I listen to a lot of podcasts, averaging about 24 pods per day since 2007. In that time, I’ve heard a wide landscape of podcast ads, both effective and off-putting.

I used to never skip podcast ads. I felt that I was given this amazing gift of audio entertainment and friendship that at least listening to the ad was my obligation, like dropping a few bucks to the stellar street musician after I hang out for a minute.

I say “used to” because that’s changed. I skip ads. I skip most ads. I will listen to an ad once, at least. For one, I appreciate the companies that support my favorite medium, so I want to know who has made the plunge. For another, I still feel that pull to listen as a thank you to the podcaster. But I started to skip them because they take more of my time while giving me less.

Podcast ads used to be 30 seconds, which is why podcatchers have a 30 second skip button by default. Then they became a minute. Now it’s a minute and a half. This makes me think less of the advertiser. I’m now in the habit of hitting the skip button three times automatically, and if I miss some show content… shrug. It’s worth it because, in addition to longer, the ads are getting worse.

Worse may be a strong word. They’re not getting better. Some wonderful companies are sponsoring a ton of podcasts, and if you listen to more than two podcasts, I’m sure you know who I’m talking about. The problem is that I burn out hearing the same thing over and over.


Here’s a breakdown of the tactics that turn me off from listening to an ad or turn me off of the advertiser completely.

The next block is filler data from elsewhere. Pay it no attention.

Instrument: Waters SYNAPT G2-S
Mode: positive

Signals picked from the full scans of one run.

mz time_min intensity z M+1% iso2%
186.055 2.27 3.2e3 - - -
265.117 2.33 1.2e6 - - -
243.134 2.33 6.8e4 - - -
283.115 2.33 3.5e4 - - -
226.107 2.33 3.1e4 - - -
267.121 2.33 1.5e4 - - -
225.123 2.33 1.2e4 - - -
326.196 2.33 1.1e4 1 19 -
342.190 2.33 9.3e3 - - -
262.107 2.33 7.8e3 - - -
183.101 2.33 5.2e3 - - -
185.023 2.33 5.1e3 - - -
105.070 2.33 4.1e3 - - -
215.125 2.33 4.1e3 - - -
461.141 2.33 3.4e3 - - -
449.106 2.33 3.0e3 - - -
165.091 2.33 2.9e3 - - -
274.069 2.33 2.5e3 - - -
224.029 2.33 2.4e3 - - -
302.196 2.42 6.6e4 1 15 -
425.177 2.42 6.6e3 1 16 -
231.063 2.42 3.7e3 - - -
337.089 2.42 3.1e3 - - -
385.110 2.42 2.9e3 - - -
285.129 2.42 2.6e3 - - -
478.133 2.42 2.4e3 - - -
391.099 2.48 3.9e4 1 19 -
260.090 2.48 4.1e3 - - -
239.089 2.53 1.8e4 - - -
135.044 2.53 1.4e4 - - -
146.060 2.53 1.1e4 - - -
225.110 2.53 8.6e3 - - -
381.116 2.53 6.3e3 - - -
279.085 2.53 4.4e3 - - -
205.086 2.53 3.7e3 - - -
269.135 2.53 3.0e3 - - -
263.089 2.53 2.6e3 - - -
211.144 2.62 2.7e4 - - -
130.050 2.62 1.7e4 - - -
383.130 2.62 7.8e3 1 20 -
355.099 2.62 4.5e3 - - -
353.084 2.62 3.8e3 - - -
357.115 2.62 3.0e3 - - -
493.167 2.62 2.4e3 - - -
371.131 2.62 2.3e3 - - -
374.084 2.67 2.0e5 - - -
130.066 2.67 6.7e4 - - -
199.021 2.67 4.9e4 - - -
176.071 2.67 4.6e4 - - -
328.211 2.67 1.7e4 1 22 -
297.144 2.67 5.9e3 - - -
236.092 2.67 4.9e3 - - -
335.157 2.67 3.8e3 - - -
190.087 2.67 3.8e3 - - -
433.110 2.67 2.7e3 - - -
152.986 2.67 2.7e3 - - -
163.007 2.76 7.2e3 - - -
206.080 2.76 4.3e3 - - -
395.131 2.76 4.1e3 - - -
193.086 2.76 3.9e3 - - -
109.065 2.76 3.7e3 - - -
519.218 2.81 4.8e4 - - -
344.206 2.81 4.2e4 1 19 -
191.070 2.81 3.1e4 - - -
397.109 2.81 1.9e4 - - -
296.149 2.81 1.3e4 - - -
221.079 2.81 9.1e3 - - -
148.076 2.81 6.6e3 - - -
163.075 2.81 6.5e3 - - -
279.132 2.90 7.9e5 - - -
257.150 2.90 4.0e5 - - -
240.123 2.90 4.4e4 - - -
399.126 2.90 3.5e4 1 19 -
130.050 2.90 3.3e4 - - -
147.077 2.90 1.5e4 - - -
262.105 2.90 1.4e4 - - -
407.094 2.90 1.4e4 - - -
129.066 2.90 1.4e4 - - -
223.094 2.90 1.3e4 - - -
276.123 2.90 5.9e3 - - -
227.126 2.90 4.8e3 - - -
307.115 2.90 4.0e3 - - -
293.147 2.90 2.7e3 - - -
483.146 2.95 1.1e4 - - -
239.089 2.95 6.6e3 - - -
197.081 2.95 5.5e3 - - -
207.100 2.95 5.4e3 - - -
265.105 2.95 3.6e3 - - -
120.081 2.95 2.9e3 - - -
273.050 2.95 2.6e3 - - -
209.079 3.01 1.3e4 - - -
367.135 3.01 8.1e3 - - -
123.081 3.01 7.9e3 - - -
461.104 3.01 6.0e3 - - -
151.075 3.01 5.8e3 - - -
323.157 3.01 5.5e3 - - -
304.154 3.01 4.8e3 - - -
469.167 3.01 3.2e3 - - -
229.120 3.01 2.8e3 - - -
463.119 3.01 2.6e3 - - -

Long ads. For the reasons mentioned above, I just skip them.

Radio pre-roll and post-roll ads. For three main reasons:

  • Completely not the target market. None of these have ever applied to me.
  • Not mastered correctly, either way too loud or super quiet.
  • The ads just sound bad with that impersonal and artificial radio ad sound.

Ads at the beginning of chapters. This is just listener-hostile.

Same shit, everyday. If every podcaster is given the same script, or one podcaster has to read the same thing repeatedly, I’m going to tune it out.

What to do

Here are some of the tactics podcasters have done that aren’t user hostile and actually get me to listen and buy from podcast ads.

Make it short and sweet. I’m going to hear your ad multiple times, so I don’t need to hear a long pitch each and every time.

Change it up. Tell me something new each time. Use your 30 seconds to introduce the product and tell me something I didn’t know.

Let ads be their own chapter marker. Marco Arment of Accidental Tech Podcast does chapters perfectly: the end of the pervious ad starts the beginning of the next chapter “…Thank you to ________ for sponsoring this podcast.” Then they roll into the next topic. The ad is as long as it needs to be, and I can go back and listen to the full ad if I want to, and I do sometimes. Plus the chapter marker includes the name, image, and link, so I don’t have to remember or write it down.

Podcaster reads are best, but well-done pre-recorded ads are good, too. Just make them sound polished and personal. Podcasters record because they’re passionate, so if I hear an ad that breaks that drive or attention, mine breaks as well.

Add links to the advertiser in the shownotes so that a listener can just click right from the app. I can’t tell you how many times an ad that sounds interesting will play, but I’m driving or working with my hands, so I can’t look up or write down the product name. I don’t want to spend my time hunting down the things you want to sell me.